Maja Simov was born and raised in Belgrade. In addition to being an environmental consultant, she’s a Belgrade spotter for Spotted by Locals — a series of blogs, city guides, and iPhone apps with up-to-date tips for 41 cities in Europe. Maja says she loves her home city because of the contrasts borne from its long, unique history. If you’re traveling to Serbia’s capital city, you should probably read this first (and check out Maja’s photo blog about Belgrade).
Belgrade is My City
The first place I take a visitor from out of town is the Beton Hala waterfront strip.
When I crave pljeskavica (minced pork or beef), I always go to Mara.
To escape crowded and touristy places in the Old Town I head to Moment Cafe, a center of the Vracar world.
If I want to get food for the soul I go to KC Grad, the most active cultural center in the city.
For complete quiet, I can hide away in Hyde Park.
If you come to my city, get your picture taken with the statue of the Victor, one of the city’s greatest visual symbols.
If you have to order one thing off the menu from Campo de Fiori it has to be the Prugna pizza (dried plum, bacon, onion, and gorgonzola).
Supermarket is my one-stop shop for great gifts and home accessories.
Locals know to skip hyped places in the city center and check out the neighborhood of Vracar instead.
For a huge splurge I go for a lot of sushi at the IKKI Sushi Bar.
If my city were a celebrity it’d be Keith Richards — “mad, bad, and dangerous to know.”
The most random thing about my city is that “Belgrade is the ugliest city in the world in the most beautiful place in the world” (at least according to Le Corbusier).
My city has the most generous men.
My city has the most idealistic women.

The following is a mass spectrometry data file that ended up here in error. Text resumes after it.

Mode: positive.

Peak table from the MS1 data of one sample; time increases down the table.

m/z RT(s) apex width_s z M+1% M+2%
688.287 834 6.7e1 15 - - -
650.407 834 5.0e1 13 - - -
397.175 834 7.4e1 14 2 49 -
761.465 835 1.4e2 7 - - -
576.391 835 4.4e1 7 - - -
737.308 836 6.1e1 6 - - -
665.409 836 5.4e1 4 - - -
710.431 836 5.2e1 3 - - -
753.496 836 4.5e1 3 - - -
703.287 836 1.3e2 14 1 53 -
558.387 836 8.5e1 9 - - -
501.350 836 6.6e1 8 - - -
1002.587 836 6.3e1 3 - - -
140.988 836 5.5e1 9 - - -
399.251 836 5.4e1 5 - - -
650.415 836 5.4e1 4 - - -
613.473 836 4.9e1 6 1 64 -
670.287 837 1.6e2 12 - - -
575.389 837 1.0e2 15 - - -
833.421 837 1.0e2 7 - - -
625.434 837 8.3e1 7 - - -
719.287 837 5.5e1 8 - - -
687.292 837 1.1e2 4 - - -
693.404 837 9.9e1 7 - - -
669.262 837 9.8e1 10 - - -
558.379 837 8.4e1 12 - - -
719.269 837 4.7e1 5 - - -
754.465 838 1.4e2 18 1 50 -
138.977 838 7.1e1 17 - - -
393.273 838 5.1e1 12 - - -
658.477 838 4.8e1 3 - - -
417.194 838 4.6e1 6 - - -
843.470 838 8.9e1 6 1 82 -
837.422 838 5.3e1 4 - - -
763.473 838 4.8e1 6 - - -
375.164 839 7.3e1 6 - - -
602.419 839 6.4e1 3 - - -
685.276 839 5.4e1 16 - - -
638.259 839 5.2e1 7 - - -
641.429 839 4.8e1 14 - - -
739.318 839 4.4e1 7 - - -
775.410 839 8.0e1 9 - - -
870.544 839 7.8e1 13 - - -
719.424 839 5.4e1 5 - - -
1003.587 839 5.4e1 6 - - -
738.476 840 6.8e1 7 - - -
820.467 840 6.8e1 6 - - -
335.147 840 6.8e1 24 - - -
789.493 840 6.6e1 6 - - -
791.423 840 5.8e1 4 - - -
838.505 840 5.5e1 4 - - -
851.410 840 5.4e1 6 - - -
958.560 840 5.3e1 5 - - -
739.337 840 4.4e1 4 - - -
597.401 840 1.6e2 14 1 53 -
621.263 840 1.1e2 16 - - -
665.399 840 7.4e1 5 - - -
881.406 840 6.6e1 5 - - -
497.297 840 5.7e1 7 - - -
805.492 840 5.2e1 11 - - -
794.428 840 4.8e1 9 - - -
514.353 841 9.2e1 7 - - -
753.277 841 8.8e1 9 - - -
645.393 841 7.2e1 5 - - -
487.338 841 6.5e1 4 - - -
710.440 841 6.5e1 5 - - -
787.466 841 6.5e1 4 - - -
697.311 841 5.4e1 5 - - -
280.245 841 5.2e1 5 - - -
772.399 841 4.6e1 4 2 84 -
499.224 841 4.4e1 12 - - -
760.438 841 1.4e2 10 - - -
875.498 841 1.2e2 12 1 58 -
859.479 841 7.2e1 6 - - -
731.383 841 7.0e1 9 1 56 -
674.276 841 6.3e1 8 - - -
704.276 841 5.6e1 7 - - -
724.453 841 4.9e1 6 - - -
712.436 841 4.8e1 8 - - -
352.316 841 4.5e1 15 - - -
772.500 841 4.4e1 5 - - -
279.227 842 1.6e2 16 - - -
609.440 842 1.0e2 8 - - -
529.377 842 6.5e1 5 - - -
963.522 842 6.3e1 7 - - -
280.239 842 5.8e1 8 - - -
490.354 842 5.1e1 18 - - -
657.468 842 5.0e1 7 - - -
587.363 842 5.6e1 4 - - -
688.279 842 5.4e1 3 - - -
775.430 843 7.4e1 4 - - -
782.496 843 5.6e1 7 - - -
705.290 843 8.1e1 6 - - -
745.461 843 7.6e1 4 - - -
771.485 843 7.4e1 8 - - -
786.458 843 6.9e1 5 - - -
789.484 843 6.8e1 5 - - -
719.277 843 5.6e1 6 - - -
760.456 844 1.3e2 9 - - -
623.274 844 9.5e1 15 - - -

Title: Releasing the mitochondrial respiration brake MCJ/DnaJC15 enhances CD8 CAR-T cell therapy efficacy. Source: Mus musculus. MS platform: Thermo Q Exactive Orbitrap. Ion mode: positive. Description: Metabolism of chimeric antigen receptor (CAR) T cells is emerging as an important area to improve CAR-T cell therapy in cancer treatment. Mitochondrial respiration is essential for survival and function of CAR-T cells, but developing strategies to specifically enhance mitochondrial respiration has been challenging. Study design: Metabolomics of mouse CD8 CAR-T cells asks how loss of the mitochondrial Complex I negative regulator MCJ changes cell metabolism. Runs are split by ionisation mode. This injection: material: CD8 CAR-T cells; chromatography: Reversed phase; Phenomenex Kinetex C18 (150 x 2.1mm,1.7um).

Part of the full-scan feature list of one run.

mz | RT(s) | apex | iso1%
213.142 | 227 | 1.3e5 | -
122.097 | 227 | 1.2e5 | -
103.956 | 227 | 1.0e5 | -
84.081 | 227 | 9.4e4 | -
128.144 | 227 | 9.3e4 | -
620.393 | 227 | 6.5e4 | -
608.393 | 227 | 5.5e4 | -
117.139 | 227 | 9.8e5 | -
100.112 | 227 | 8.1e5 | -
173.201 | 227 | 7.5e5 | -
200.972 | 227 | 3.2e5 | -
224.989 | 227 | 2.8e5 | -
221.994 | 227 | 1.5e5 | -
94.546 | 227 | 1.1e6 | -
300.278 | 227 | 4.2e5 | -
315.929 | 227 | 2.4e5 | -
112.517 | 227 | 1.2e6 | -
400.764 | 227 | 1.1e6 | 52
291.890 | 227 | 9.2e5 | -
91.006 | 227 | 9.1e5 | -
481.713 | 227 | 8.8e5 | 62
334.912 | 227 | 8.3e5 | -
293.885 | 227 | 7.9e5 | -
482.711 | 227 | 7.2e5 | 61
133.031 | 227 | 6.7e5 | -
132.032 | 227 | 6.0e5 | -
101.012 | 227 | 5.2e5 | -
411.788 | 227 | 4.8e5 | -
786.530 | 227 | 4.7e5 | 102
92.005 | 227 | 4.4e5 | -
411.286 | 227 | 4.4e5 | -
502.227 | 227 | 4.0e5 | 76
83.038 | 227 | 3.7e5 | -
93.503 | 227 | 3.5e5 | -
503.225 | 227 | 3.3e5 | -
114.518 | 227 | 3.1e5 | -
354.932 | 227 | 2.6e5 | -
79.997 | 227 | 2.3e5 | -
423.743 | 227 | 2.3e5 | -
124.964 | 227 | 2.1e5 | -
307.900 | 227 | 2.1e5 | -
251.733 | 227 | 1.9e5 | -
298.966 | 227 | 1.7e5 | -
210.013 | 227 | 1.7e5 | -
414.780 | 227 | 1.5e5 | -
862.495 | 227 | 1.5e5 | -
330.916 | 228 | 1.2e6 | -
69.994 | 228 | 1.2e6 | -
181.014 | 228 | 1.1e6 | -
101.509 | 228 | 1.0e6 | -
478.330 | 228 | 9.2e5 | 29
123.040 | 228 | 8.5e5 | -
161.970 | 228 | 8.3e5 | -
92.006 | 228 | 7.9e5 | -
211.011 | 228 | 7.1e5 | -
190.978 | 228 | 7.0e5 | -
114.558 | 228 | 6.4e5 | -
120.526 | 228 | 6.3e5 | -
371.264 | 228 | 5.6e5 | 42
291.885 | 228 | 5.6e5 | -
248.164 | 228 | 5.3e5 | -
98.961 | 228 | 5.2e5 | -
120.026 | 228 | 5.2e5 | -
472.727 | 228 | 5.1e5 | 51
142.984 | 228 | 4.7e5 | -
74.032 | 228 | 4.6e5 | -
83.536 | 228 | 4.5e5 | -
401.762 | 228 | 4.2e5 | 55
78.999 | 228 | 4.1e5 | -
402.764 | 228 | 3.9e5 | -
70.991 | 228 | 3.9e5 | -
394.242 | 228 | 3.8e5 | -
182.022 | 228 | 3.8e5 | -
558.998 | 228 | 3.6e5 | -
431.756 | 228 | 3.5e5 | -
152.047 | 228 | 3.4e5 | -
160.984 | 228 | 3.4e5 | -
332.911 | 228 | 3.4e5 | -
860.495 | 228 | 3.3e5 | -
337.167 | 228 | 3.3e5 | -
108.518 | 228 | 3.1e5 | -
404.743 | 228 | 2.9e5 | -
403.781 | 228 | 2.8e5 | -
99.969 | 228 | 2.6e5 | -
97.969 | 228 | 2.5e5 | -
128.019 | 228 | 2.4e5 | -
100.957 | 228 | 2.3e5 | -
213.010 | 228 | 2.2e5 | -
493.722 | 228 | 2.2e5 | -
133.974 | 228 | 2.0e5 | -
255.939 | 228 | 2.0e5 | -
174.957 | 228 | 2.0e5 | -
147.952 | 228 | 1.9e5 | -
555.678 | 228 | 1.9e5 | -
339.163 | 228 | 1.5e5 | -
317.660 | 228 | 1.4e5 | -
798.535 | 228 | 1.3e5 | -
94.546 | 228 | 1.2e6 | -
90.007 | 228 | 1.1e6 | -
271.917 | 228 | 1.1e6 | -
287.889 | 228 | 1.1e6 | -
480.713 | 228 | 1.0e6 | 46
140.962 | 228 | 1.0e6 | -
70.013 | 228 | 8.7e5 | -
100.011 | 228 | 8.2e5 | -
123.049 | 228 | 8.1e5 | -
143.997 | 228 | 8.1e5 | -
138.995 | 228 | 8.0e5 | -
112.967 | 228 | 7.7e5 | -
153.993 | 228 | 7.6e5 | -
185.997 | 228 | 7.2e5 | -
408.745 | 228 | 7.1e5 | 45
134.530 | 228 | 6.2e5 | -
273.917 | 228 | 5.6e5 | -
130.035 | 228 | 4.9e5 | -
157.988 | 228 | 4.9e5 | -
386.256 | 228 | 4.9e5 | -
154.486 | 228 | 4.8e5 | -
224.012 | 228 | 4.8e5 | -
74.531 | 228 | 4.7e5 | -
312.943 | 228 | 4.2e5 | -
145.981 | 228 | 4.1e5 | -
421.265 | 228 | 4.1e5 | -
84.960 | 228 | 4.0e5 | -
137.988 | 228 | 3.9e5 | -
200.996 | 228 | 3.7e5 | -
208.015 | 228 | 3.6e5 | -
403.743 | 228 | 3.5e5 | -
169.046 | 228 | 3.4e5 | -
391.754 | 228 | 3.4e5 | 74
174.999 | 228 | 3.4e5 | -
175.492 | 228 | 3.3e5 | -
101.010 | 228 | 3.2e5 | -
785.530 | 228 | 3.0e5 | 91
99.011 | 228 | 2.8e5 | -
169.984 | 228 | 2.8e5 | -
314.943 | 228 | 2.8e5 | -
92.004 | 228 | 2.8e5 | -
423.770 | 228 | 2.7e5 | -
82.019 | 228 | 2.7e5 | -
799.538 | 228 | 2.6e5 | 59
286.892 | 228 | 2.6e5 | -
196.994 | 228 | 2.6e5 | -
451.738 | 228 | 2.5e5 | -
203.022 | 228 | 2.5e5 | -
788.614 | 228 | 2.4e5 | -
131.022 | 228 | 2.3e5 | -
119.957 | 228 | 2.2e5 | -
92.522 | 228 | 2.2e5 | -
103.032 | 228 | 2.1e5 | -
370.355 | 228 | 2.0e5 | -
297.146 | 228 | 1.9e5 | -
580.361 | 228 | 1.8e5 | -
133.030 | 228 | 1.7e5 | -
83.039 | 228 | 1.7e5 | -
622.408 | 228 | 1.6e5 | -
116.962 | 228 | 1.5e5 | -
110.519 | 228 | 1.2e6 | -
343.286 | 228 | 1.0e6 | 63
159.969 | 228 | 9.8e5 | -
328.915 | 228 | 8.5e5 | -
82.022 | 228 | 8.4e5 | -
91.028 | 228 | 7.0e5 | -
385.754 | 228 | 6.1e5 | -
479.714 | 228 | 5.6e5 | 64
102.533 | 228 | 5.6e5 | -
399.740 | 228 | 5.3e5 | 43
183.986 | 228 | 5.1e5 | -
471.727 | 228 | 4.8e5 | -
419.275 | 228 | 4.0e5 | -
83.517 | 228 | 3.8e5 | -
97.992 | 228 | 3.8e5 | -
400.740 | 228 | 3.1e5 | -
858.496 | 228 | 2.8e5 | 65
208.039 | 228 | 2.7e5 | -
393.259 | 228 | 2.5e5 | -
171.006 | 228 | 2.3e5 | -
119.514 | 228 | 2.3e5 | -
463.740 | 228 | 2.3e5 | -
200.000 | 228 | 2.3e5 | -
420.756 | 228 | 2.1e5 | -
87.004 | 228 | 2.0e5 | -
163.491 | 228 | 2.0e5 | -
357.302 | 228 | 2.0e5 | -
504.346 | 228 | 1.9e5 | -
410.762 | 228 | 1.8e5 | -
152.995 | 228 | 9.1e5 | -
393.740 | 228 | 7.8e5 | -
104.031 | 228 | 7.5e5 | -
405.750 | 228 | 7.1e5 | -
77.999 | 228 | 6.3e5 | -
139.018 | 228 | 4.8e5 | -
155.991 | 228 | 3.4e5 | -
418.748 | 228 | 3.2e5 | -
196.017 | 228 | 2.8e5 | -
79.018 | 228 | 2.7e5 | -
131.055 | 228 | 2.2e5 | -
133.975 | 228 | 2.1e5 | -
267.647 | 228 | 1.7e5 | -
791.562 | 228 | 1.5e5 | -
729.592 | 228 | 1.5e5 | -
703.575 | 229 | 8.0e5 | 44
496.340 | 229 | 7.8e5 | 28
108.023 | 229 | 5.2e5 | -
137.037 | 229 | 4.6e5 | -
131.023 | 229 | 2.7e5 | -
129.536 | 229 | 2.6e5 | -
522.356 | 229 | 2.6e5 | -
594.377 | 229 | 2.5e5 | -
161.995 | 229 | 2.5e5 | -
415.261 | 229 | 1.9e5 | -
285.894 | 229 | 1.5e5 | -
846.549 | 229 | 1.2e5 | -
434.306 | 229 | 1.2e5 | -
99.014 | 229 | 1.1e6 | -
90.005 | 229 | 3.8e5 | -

In my city, an active day outdoors involves inline skating around the Ada lake or riding a bicycle from the Old town to Zemun.
My city’s best museum is the Nikola Tesla Museum, which is dedicated to the art of invention.
Sarajevo (the restaurant, not the city) is the spot for late-night eats — try their burek (pastry).
To find out what’s going on at night and on the weekends, read the Yellow Cab website or pick up a free “City Magazine” in a café or bookstore.
You can tell a lot about my city from wandering the narrow streets of Dorcol.
You can tell if someone is from my city if they’re nostalgic for old Belgrade and know at least one story about “what had been here before it was demolished.”
In the spring you should go to Zemun in Old town and have lunch at one of the fish restaurants on the Danube.
In the summer you should spend most of your time on the river, preferably on a Brodic boat.
In the fall you should take a stroll around Ada Lake. It’s all yellow then and not crowded like it is in the summer.
A hidden gem in my city is Savamala, a neighborhood that has sunk into oblivion, hidden among heavy trucks. If you can endure the noise, you’ll find more than ten hidden bars and clubs here.
For a great breakfast joint try Monument on Cika Ljubina street.
Just outside my city, you can visit the Avala mountain. It’s a nice forested area and, for those who like climbing towers – there is one that is 200m (656 ft) high.
The best way to see my city is by walking. Belgrade is not a very bicycle-friendly city.
If my city were a pet it would be an adopted stray dog — a bit rough, but with a big heart.
If I didn’t live in a city, I’d live in the Scottish Highlands.
The best book about my city is The Claws by Marko Vidojkovic. It depicts Belgrade in the 1990s, with political protests against the totalitarian regime and the lives of people in their 20s.
When I think about my city, the song that comes to mind is “Ulicni hodac“ by Partibrejkers. That’s the real Belgrade attitude.
If you have kids, you won’t want to miss Ada Ciganlija.
A graffiti on a freshly painted wall writing “Dzaba ste krecili” (“You painted for nothing”) could only happen in my city.
My city should be featured on your cover or website because it’s quirky and full of contradictions. It’s a mixture of Turkish, Austrian and Communist influences, was open to the West during the Iron Curtain era and heavily isolated after the Berlin Wall fell, and it’s much more than a cheap party city as mediocre guidebooks would have you believe.